August: Osage County Movie Review
Tracy Letts adapts his own prize-winning play into a blistering depiction of one of cinema's most dysfunctional families ever. It's still rather theatrical, throwing a mob of top actors into a room for what feels like a fight to the death, but it's so well written and so beautifully observed by the actors that we can't look away. And of course Meryl Streep walks off with the show.
Everything kicks off when Beverly Weston (Shepard) goes missing, leaving his ruthlessly straight-talking, pill-popping wife Violet (Streep) to assemble the family in their rambling Oklahoma home. They have three equally feisty daughters: Barbara (Roberts) is a tightly wound bundle of anger with an estranged husband (McGregor) and surly teen daughter (Breslin) in tow; Karen (Lewis) is a free-spirited floater with yet another random boyfriend (Mulroney); and Ivy (Nicholson) is fed up with being the dutiful daughter who stayed close to home. Also on hand is Violet's sister Mattie Fae (Martindale), whose husband (Cooper) is the family patriarch now that Beverly is gone, which means their son (Cumberbatch) feels even more useless than normal.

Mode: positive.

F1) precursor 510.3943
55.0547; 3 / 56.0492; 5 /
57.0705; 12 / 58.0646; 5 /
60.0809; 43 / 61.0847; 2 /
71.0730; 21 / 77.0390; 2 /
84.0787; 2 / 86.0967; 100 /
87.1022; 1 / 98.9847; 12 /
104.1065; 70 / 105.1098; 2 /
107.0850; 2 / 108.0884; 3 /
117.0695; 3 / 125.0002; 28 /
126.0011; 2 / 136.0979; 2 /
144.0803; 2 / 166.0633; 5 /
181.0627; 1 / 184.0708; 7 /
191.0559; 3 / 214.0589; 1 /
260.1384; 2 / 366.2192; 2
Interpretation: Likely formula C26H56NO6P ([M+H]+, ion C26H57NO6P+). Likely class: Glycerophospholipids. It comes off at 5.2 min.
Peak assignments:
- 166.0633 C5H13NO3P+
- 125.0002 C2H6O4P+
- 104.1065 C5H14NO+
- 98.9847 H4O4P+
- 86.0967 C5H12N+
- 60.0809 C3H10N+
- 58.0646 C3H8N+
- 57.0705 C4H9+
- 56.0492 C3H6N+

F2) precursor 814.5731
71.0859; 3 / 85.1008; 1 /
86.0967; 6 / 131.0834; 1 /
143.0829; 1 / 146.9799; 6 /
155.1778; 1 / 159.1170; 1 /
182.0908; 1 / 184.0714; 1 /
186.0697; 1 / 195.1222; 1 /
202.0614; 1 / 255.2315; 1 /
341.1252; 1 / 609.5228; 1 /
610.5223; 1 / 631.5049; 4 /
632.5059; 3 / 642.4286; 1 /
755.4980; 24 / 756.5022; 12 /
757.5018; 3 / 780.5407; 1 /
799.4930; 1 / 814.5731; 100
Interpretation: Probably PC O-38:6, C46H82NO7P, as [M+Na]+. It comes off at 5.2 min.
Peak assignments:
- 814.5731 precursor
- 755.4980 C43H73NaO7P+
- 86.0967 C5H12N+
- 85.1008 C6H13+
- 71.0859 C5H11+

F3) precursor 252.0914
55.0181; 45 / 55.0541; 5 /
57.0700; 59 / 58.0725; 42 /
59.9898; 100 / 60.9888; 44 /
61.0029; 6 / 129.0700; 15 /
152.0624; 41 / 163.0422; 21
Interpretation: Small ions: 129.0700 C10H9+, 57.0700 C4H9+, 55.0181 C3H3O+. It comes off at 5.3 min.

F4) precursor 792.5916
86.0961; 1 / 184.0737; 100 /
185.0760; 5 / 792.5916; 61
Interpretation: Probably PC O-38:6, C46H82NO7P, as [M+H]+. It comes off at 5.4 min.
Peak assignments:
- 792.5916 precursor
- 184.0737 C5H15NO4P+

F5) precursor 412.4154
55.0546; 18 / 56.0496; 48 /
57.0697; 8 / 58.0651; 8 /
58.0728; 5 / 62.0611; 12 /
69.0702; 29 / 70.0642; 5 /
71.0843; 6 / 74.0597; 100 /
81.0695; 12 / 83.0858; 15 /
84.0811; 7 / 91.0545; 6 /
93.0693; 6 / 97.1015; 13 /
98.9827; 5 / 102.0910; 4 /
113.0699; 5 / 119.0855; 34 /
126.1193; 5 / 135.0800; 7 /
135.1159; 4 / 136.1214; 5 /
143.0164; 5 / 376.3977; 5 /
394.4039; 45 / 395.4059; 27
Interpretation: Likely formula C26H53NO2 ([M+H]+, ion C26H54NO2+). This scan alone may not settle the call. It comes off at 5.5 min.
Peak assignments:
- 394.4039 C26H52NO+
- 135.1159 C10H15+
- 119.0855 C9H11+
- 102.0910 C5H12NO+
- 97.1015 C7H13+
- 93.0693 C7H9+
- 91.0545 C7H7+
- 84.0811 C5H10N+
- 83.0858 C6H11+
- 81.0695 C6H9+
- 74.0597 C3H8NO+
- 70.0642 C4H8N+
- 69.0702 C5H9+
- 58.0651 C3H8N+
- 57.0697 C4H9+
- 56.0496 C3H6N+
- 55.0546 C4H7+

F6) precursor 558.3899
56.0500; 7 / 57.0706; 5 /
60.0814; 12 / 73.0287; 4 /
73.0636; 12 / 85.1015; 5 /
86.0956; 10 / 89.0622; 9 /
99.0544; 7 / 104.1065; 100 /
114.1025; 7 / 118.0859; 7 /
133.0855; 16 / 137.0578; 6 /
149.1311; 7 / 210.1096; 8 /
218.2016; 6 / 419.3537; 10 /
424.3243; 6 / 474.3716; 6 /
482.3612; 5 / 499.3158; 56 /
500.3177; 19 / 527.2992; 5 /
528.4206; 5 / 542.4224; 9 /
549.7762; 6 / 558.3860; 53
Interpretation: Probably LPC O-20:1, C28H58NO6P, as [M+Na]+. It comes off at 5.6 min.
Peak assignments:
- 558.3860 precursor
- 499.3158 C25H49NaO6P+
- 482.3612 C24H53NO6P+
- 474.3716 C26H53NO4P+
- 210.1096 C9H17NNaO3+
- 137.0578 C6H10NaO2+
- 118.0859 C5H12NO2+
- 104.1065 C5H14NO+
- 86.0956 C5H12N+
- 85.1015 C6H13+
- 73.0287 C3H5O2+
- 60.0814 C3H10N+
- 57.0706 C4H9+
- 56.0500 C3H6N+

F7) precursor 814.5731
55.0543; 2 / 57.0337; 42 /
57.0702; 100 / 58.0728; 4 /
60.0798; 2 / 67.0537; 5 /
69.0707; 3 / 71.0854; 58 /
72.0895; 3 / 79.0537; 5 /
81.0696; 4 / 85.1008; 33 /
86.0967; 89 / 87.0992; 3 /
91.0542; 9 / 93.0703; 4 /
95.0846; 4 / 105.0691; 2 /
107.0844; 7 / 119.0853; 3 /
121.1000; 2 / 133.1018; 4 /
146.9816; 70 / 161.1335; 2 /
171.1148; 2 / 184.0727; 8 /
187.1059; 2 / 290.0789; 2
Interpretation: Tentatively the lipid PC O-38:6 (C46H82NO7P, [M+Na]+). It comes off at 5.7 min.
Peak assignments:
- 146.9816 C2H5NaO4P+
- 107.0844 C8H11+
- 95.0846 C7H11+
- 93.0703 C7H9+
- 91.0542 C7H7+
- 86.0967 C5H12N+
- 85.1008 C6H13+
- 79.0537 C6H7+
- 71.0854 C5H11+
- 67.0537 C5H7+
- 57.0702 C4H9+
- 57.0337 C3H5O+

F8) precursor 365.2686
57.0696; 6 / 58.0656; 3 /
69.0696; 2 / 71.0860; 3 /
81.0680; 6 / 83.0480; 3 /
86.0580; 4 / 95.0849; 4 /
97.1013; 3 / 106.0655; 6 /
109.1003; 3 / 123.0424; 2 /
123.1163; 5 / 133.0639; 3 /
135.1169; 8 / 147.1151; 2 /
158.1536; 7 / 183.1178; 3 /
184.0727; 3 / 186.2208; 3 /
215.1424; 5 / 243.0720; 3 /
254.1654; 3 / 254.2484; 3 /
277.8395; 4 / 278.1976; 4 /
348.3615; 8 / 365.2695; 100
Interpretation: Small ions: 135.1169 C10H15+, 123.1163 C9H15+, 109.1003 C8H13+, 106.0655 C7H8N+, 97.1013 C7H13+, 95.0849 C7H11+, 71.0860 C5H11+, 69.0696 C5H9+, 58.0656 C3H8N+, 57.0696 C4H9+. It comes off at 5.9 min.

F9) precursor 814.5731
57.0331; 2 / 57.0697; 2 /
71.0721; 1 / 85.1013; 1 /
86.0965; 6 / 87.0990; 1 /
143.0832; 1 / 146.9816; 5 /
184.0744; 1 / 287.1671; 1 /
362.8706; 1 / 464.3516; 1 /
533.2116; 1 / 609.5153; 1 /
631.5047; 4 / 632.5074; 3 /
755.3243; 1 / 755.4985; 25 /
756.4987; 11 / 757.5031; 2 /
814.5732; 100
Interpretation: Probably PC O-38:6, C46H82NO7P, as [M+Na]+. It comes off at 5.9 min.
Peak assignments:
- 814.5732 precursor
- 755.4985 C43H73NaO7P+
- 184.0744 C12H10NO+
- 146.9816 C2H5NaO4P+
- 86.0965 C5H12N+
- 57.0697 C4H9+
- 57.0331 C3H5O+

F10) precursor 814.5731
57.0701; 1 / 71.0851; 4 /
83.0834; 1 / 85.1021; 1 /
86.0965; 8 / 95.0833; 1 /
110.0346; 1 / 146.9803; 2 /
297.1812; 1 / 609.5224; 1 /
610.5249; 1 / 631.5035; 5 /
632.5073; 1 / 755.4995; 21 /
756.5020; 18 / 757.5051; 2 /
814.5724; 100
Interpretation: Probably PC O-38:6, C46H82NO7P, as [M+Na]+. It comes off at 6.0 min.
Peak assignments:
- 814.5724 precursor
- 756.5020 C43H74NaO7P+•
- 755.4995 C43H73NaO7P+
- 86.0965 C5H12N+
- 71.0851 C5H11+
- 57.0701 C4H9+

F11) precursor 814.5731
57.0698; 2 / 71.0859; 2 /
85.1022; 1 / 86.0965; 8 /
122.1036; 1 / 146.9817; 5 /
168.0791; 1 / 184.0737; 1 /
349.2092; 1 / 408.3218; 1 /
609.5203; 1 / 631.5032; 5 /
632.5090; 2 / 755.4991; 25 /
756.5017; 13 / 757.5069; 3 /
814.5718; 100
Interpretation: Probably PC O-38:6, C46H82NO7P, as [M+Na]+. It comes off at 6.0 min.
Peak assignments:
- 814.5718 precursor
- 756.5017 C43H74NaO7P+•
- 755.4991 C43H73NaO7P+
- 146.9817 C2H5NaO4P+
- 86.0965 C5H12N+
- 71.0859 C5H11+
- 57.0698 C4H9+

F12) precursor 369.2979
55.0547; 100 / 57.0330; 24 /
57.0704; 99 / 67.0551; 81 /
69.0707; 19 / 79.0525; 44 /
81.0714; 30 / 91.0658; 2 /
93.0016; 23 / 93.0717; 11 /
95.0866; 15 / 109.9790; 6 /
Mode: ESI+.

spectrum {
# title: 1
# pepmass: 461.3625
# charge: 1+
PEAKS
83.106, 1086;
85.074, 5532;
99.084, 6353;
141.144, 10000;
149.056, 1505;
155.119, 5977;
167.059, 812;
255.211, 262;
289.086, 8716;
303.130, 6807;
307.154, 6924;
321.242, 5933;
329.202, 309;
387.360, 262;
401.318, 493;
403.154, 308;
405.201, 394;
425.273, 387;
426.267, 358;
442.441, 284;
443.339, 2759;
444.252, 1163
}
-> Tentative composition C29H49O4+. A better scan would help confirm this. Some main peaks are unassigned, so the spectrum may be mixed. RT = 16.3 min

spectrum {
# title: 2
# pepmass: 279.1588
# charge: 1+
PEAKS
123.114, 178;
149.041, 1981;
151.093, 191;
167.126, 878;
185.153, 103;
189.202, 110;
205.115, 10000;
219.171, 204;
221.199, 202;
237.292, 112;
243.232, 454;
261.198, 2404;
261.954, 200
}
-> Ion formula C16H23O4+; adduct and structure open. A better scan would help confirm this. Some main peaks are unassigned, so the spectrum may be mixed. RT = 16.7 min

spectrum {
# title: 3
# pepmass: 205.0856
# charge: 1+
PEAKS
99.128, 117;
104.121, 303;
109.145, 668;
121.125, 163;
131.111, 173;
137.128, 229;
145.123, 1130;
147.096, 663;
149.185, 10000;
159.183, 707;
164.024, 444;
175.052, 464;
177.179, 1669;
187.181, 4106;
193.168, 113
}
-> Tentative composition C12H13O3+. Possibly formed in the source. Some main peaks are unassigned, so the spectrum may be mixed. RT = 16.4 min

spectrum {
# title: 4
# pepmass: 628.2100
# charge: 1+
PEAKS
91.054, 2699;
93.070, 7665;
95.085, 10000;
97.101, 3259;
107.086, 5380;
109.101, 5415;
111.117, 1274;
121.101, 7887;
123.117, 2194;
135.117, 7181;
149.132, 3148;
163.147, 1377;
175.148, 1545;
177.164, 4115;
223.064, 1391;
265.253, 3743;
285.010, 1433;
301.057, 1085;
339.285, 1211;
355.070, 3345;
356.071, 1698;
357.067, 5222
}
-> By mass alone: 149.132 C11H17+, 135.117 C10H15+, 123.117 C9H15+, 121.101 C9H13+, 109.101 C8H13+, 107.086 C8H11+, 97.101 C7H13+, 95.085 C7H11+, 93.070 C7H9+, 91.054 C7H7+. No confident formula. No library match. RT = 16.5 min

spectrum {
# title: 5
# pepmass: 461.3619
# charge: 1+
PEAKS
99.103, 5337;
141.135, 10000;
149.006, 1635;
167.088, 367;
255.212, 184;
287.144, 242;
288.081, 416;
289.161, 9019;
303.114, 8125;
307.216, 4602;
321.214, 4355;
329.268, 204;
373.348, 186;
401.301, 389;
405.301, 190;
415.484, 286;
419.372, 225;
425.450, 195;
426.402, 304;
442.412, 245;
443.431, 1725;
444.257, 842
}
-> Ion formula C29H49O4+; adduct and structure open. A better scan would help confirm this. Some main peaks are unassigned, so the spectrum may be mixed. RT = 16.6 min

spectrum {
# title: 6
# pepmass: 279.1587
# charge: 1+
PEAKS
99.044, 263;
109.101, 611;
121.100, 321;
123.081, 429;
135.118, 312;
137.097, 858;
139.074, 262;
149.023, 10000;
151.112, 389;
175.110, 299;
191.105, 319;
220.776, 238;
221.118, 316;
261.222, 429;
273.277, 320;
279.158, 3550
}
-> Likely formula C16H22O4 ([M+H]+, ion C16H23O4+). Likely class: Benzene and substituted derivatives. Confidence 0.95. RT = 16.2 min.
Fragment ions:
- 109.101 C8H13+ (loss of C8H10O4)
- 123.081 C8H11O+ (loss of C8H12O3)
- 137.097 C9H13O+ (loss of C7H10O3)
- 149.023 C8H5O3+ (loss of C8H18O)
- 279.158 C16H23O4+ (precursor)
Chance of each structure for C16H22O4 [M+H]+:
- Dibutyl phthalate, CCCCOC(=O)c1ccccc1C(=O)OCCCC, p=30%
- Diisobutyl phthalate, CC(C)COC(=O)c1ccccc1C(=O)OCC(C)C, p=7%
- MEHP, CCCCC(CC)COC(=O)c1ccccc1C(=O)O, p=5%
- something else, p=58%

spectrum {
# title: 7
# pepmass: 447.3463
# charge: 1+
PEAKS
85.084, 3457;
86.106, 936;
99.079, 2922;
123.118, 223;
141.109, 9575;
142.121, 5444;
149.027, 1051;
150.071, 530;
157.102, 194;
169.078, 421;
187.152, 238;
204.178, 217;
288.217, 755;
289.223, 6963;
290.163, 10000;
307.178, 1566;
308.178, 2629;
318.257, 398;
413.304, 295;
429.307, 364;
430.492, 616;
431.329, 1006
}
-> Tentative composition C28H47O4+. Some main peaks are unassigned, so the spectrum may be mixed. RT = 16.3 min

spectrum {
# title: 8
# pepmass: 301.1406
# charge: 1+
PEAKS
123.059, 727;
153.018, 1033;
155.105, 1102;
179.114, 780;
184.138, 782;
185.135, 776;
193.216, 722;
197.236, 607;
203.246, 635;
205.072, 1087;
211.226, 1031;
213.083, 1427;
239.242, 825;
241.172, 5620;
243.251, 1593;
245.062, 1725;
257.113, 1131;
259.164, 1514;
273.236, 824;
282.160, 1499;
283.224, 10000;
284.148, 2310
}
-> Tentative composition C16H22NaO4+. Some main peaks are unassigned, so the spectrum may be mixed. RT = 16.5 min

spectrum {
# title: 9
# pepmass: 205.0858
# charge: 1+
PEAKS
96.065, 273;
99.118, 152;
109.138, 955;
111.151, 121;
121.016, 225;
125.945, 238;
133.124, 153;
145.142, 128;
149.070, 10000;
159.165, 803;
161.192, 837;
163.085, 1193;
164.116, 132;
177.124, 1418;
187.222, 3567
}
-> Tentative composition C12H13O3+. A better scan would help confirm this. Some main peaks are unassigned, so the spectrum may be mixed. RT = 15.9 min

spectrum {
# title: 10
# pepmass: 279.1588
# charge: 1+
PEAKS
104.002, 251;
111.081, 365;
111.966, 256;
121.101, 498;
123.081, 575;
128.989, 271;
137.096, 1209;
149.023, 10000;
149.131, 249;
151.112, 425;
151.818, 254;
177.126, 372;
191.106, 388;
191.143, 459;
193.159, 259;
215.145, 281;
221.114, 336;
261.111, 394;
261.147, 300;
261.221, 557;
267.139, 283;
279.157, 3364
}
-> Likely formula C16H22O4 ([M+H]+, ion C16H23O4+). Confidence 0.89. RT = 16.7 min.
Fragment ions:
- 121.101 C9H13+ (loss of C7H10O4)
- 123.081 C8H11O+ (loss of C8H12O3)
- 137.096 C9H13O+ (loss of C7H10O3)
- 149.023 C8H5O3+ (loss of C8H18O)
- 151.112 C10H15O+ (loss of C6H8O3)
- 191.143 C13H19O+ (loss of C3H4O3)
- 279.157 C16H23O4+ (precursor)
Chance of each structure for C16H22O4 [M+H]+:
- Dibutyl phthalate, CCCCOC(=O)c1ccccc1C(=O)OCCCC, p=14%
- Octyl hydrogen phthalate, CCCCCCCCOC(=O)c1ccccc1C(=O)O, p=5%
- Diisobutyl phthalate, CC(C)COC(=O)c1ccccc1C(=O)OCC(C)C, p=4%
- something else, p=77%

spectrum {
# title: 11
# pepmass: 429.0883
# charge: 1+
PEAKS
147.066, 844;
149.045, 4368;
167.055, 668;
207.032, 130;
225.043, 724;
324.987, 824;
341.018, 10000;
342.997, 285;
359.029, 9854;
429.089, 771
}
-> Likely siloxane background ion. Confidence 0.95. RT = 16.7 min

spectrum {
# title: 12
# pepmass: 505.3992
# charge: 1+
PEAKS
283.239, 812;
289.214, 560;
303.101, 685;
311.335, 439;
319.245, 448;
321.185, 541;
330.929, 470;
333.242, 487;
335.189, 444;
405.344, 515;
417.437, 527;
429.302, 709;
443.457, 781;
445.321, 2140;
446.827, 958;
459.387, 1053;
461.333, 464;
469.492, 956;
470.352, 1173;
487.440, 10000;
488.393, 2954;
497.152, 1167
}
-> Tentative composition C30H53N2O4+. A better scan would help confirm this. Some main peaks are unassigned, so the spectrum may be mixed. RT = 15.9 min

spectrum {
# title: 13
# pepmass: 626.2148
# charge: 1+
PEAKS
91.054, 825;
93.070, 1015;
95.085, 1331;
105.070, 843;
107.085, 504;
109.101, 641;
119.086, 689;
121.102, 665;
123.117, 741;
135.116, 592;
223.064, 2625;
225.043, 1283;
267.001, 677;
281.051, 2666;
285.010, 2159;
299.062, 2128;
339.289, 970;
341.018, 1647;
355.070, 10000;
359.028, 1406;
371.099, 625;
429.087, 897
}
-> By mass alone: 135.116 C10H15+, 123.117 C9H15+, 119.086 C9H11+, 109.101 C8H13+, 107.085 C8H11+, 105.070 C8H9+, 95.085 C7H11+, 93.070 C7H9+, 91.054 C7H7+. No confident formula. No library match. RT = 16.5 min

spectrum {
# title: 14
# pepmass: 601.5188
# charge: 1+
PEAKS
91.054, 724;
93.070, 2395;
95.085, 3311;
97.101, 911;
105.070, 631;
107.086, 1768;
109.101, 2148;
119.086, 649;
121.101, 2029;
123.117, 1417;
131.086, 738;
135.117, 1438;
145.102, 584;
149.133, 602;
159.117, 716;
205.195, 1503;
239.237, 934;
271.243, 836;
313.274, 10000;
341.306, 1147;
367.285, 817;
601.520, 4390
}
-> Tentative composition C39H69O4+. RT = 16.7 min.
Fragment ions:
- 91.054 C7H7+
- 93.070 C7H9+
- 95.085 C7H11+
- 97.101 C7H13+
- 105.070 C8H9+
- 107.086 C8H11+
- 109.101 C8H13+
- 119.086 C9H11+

What plot there is centres on skeletons rattling out of closets and relationships imploding spectacularly. The film is a series of brutally intense encounters between people who probably still love each other in vaguely undefined ways and express it through bitter bursts of witty cruelty. Streep has the meatiest role as the imperious Violet, who knows a lot more than she's letting on. And her chief rival is Barbara, played with unnerving intensity by Roberts. The only person we even remotely like is Mattie Fae, and the always-superb Martindale finds all kinds of layers in the character.
Letts' blackly funny script is so packed with pointed observations that director Wells' main job is to get out of the way, making sure the right person is in the centre of the screen so we know where to look. He also nicely reveals each relationship's pungent history, showing how the bitterness flows through generations. And amid the plot's rather scripted twists and turns, the raw truth is the most shocking thing of all. So it's hugely entertaining to just watch these people try to get through dinner. They may loathe each other, but after all is said and done, they're still family.
Cast & Crew
Director : John Wells
Screenwriter : Tracy Letts